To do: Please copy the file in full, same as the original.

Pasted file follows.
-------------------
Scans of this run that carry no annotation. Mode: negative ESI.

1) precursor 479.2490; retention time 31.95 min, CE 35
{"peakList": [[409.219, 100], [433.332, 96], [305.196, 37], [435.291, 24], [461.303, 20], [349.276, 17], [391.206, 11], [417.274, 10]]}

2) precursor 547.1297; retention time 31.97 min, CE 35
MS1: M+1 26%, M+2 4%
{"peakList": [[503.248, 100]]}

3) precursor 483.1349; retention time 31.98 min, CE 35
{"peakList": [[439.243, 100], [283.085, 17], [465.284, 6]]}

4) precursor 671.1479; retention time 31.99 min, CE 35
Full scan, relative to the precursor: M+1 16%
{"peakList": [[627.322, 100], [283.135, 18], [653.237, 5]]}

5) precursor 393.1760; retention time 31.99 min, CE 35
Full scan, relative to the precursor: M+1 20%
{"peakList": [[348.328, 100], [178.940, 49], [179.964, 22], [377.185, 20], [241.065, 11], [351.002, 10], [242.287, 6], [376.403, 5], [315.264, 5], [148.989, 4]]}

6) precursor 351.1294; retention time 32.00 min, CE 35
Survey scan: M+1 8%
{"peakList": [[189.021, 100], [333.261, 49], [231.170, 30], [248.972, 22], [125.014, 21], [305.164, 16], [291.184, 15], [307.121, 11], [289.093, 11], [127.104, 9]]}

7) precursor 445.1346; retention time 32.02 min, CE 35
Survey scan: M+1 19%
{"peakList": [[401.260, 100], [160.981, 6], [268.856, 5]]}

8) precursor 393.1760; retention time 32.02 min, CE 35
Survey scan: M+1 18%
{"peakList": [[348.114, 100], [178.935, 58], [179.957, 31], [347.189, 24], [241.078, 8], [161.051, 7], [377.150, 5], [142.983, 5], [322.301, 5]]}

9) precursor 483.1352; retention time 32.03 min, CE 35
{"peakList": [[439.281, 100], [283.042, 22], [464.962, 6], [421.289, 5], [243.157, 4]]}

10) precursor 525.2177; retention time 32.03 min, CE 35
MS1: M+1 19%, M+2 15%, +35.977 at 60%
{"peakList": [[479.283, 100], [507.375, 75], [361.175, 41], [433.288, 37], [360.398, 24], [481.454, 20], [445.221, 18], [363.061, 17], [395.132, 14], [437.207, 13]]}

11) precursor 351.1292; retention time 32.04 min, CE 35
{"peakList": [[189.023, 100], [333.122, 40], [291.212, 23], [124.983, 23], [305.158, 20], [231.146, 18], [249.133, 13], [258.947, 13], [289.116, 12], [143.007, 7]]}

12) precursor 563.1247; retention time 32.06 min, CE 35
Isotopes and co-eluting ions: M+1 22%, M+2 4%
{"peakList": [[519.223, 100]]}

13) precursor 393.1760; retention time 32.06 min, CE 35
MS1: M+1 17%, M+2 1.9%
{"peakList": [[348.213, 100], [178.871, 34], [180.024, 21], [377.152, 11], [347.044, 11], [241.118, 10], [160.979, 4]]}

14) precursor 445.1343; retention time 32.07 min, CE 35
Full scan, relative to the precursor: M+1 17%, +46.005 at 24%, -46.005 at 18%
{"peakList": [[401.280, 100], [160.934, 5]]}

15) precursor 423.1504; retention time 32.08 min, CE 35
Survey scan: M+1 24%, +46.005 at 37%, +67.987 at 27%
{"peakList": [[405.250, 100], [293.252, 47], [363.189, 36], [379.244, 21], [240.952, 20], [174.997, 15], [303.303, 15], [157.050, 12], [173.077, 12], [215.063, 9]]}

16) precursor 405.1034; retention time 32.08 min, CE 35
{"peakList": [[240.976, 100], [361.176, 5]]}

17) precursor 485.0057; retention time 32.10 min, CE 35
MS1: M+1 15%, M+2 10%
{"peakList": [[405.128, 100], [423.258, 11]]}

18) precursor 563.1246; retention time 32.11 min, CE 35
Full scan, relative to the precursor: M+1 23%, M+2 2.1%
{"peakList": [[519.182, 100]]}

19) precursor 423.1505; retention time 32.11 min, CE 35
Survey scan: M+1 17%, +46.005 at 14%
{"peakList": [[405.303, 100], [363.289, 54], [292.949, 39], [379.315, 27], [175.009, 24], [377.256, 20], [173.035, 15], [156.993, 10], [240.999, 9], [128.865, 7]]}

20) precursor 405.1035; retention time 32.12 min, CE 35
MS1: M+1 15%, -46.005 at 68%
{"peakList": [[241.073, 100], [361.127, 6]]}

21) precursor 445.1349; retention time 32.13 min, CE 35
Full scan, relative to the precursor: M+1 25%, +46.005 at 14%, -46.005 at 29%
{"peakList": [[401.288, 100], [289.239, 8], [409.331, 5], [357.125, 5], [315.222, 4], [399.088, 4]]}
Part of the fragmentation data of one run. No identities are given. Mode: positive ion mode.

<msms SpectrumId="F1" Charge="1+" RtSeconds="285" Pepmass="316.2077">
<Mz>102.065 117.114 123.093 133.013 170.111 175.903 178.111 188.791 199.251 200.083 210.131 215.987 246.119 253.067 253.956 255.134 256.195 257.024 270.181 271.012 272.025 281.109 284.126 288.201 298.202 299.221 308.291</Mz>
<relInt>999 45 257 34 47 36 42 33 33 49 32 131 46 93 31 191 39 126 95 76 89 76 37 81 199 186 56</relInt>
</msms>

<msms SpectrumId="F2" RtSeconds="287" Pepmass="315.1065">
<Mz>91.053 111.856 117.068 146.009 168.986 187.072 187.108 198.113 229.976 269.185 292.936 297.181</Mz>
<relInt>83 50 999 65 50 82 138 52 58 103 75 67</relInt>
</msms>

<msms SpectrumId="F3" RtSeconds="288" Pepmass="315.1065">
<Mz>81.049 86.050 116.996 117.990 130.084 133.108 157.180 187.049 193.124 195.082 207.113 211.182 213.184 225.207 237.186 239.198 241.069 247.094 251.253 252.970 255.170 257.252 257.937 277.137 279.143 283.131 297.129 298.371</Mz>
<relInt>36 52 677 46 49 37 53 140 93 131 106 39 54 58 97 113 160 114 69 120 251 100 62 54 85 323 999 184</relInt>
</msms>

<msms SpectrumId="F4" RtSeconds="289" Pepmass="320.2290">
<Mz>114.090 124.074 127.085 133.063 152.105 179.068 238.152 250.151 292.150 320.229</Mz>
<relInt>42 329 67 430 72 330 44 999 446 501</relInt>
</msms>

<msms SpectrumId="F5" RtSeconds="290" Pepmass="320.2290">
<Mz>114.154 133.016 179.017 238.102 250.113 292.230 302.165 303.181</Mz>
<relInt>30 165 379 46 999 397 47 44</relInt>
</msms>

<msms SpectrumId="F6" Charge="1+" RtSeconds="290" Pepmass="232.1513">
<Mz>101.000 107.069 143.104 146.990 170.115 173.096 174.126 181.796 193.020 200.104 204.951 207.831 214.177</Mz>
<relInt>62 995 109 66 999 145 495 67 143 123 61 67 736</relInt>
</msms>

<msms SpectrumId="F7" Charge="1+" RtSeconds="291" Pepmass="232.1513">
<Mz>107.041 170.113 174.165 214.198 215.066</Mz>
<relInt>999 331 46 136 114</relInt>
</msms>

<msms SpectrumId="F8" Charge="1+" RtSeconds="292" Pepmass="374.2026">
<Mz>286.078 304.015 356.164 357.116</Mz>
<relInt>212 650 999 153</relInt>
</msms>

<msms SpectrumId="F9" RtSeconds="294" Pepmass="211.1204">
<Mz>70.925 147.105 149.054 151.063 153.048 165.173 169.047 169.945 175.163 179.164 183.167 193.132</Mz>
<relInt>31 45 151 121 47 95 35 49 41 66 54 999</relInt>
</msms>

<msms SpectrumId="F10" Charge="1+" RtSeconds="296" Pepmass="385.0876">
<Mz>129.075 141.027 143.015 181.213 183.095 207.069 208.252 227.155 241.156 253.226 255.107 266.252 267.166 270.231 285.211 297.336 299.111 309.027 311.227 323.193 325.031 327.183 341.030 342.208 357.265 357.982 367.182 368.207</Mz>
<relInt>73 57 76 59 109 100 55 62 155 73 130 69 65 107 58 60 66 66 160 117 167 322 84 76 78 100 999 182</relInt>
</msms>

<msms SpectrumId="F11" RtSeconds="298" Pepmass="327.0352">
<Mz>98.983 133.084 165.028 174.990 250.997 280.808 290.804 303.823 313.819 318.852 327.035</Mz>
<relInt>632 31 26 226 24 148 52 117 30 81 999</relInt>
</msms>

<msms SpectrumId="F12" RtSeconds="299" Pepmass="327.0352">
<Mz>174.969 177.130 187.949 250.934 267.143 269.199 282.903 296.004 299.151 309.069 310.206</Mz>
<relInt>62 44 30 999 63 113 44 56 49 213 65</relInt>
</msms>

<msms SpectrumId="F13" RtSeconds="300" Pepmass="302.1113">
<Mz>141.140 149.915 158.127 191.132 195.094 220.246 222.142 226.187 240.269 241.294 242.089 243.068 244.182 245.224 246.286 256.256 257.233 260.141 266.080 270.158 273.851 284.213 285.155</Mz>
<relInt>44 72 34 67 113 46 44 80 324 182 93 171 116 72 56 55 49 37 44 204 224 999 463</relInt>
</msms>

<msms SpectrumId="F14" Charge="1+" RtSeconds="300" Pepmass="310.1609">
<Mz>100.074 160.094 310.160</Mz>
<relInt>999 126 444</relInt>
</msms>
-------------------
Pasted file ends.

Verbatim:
Scans of this run that carry no annotation. Mode: negative ESI.

1) precursor 479.2490; retention time 31.95 min, CE 35
{"peakList": [[409.219, 100], [433.332, 96], [305.196, 37], [435.291, 24], [461.303, 20], [349.276, 17], [391.206, 11], [417.274, 10]]}

2) precursor 547.1297; retention time 31.97 min, CE 35
MS1: M+1 26%, M+2 4%
{"peakList": [[503.248, 100]]}

3) precursor 483.1349; retention time 31.98 min, CE 35
{"peakList": [[439.243, 100], [283.085, 17], [465.284, 6]]}

4) precursor 671.1479; retention time 31.99 min, CE 35
Full scan, relative to the precursor: M+1 16%
{"peakList": [[627.322, 100], [283.135, 18], [653.237, 5]]}

5) precursor 393.1760; retention time 31.99 min, CE 35
Full scan, relative to the precursor: M+1 20%
{"peakList": [[348.328, 100], [178.940, 49], [179.964, 22], [377.185, 20], [241.065, 11], [351.002, 10], [242.287, 6], [376.403, 5], [315.264, 5], [148.989, 4]]}

6) precursor 351.1294; retention time 32.00 min, CE 35
Survey scan: M+1 8%
{"peakList": [[189.021, 100], [333.261, 49], [231.170, 30], [248.972, 22], [125.014, 21], [305.164, 16], [291.184, 15], [307.121, 11], [289.093, 11], [127.104, 9]]}

7) precursor 445.1346; retention time 32.02 min, CE 35
Survey scan: M+1 19%
{"peakList": [[401.260, 100], [160.981, 6], [268.856, 5]]}

8) precursor 393.1760; retention time 32.02 min, CE 35
Survey scan: M+1 18%
{"peakList": [[348.114, 100], [178.935, 58], [179.957, 31], [347.189, 24], [241.078, 8], [161.051, 7], [377.150, 5], [142.983, 5], [322.301, 5]]}

9) precursor 483.1352; retention time 32.03 min, CE 35
{"peakList": [[439.281, 100], [283.042, 22], [464.962, 6], [421.289, 5], [243.157, 4]]}

10) precursor 525.2177; retention time 32.03 min, CE 35
MS1: M+1 19%, M+2 15%, +35.977 at 60%
{"peakList": [[479.283, 100], [507.375, 75], [361.175, 41], [433.288, 37], [360.398, 24], [481.454, 20], [445.221, 18], [363.061, 17], [395.132, 14], [437.207, 13]]}

11) precursor 351.1292; retention time 32.04 min, CE 35
{"peakList": [[189.023, 100], [333.122, 40], [291.212, 23], [124.983, 23], [305.158, 20], [231.146, 18], [249.133, 13], [258.947, 13], [289.116, 12], [143.007, 7]]}

12) precursor 563.1247; retention time 32.06 min, CE 35
Isotopes and co-eluting ions: M+1 22%, M+2 4%
{"peakList": [[519.223, 100]]}

13) precursor 393.1760; retention time 32.06 min, CE 35
MS1: M+1 17%, M+2 1.9%
{"peakList": [[348.213, 100], [178.871, 34], [180.024, 21], [377.152, 11], [347.044, 11], [241.118, 10], [160.979, 4]]}

14) precursor 445.1343; retention time 32.07 min, CE 35
Full scan, relative to the precursor: M+1 17%, +46.005 at 24%, -46.005 at 18%
{"peakList": [[401.280, 100], [160.934, 5]]}

15) precursor 423.1504; retention time 32.08 min, CE 35
Survey scan: M+1 24%, +46.005 at 37%, +67.987 at 27%
{"peakList": [[405.250, 100], [293.252, 47], [363.189, 36], [379.244, 21], [240.952, 20], [174.997, 15], [303.303, 15], [157.050, 12], [173.077, 12], [215.063, 9]]}

16) precursor 405.1034; retention time 32.08 min, CE 35
{"peakList": [[240.976, 100], [361.176, 5]]}

17) precursor 485.0057; retention time 32.10 min, CE 35
MS1: M+1 15%, M+2 10%
{"peakList": [[405.128, 100], [423.258, 11]]}

18) precursor 563.1246; retention time 32.11 min, CE 35
Full scan, relative to the precursor: M+1 23%, M+2 2.1%
{"peakList": [[519.182, 100]]}

19) precursor 423.1505; retention time 32.11 min, CE 35
Survey scan: M+1 17%, +46.005 at 14%
{"peakList": [[405.303, 100], [363.289, 54], [292.949, 39], [379.315, 27], [175.009, 24], [377.256, 20], [173.035, 15], [156.993, 10], [240.999, 9], [128.865, 7]]}

20) precursor 405.1035; retention time 32.12 min, CE 35
MS1: M+1 15%, -46.005 at 68%
{"peakList": [[241.073, 100], [361.127, 6]]}

21) precursor 445.1349; retention time 32.13 min, CE 35
Full scan, relative to the precursor: M+1 25%, +46.005 at 14%, -46.005 at 29%
{"peakList": [[401.288, 100], [289.239, 8], [409.331, 5], [357.125, 5], [315.222, 4], [399.088, 4]]}
Part of the fragmentation data of one run. No identities are given. Mode: positive ion mode.

<msms SpectrumId="F1" Charge="1+" RtSeconds="285" Pepmass="316.2077">
<Mz>102.065 117.114 123.093 133.013 170.111 175.903 178.111 188.791 199.251 200.083 210.131 215.987 246.119 253.067 253.956 255.134 256.195 257.024 270.181 271.012 272.025 281.109 284.126 288.201 298.202 299.221 308.291</Mz>
<relInt>999 45 257 34 47 36 42 33 33 49 32 131 46 93 31 191 39 126 95 76 89 76 37 81 199 186 56</relInt>
</msms>

<msms SpectrumId="F2" RtSeconds="287" Pepmass="315.1065">
<Mz>91.053 111.856 117.068 146.009 168.986 187.072 187.108 198.113 229.976 269.185 292.936 297.181</Mz>
<relInt>83 50 999 65 50 82 138 52 58 103 75 67</relInt>
</msms>

<msms SpectrumId="F3" RtSeconds="288" Pepmass="315.1065">
<Mz>81.049 86.050 116.996 117.990 130.084 133.108 157.180 187.049 193.124 195.082 207.113 211.182 213.184 225.207 237.186 239.198 241.069 247.094 251.253 252.970 255.170 257.252 257.937 277.137 279.143 283.131 297.129 298.371</Mz>
<relInt>36 52 677 46 49 37 53 140 93 131 106 39 54 58 97 113 160 114 69 120 251 100 62 54 85 323 999 184</relInt>
</msms>

<msms SpectrumId="F4" RtSeconds="289" Pepmass="320.2290">
<Mz>114.090 124.074 127.085 133.063 152.105 179.068 238.152 250.151 292.150 320.229</Mz>
<relInt>42 329 67 430 72 330 44 999 446 501</relInt>
</msms>

<msms SpectrumId="F5" RtSeconds="290" Pepmass="320.2290">
<Mz>114.154 133.016 179.017 238.102 250.113 292.230 302.165 303.181</Mz>
<relInt>30 165 379 46 999 397 47 44</relInt>
</msms>

<msms SpectrumId="F6" Charge="1+" RtSeconds="290" Pepmass="232.1513">
<Mz>101.000 107.069 143.104 146.990 170.115 173.096 174.126 181.796 193.020 200.104 204.951 207.831 214.177</Mz>
<relInt>62 995 109 66 999 145 495 67 143 123 61 67 736</relInt>
</msms>

<msms SpectrumId="F7" Charge="1+" RtSeconds="291" Pepmass="232.1513">
<Mz>107.041 170.113 174.165 214.198 215.066</Mz>
<relInt>999 331 46 136 114</relInt>
</msms>

<msms SpectrumId="F8" Charge="1+" RtSeconds="292" Pepmass="374.2026">
<Mz>286.078 304.015 356.164 357.116</Mz>
<relInt>212 650 999 153</relInt>
</msms>

<msms SpectrumId="F9" RtSeconds="294" Pepmass="211.1204">
<Mz>70.925 147.105 149.054 151.063 153.048 165.173 169.047 169.945 175.163 179.164 183.167 193.132</Mz>
<relInt>31 45 151 121 47 95 35 49 41 66 54 999</relInt>
</msms>

<msms SpectrumId="F10" Charge="1+" RtSeconds="296" Pepmass="385.0876">
<Mz>129.075 141.027 143.015 181.213 183.095 207.069 208.252 227.155 241.156 253.226 255.107 266.252 267.166 270.231 285.211 297.336 299.111 309.027 311.227 323.193 325.031 327.183 341.030 342.208 357.265 357.982 367.182 368.207</Mz>
<relInt>73 57 76 59 109 100 55 62 155 73 130 69 65 107 58 60 66 66 160 117 167 322 84 76 78 100 999 182</relInt>
</msms>

<msms SpectrumId="F11" RtSeconds="298" Pepmass="327.0352">
<Mz>98.983 133.084 165.028 174.990 250.997 280.808 290.804 303.823 313.819 318.852 327.035</Mz>
<relInt>632 31 26 226 24 148 52 117 30 81 999</relInt>
</msms>

<msms SpectrumId="F12" RtSeconds="299" Pepmass="327.0352">
<Mz>174.969 177.130 187.949 250.934 267.143 269.199 282.903 296.004 299.151 309.069 310.206</Mz>
<relInt>62 44 30 999 63 113 44 56 49 213 65</relInt>
</msms>

<msms SpectrumId="F13" RtSeconds="300" Pepmass="302.1113">
<Mz>141.140 149.915 158.127 191.132 195.094 220.246 222.142 226.187 240.269 241.294 242.089 243.068 244.182 245.224 246.286 256.256 257.233 260.141 266.080 270.158 273.851 284.213 285.155</Mz>
<relInt>44 72 34 67 113 46 44 80 324 182 93 171 116 72 56 55 49 37 44 204 224 999 463</relInt>
</msms>

<msms SpectrumId="F14" Charge="1+" RtSeconds="300" Pepmass="310.1609">
<Mz>100.074 160.094 310.160</Mz>
<relInt>999 126 444</relInt>
</msms>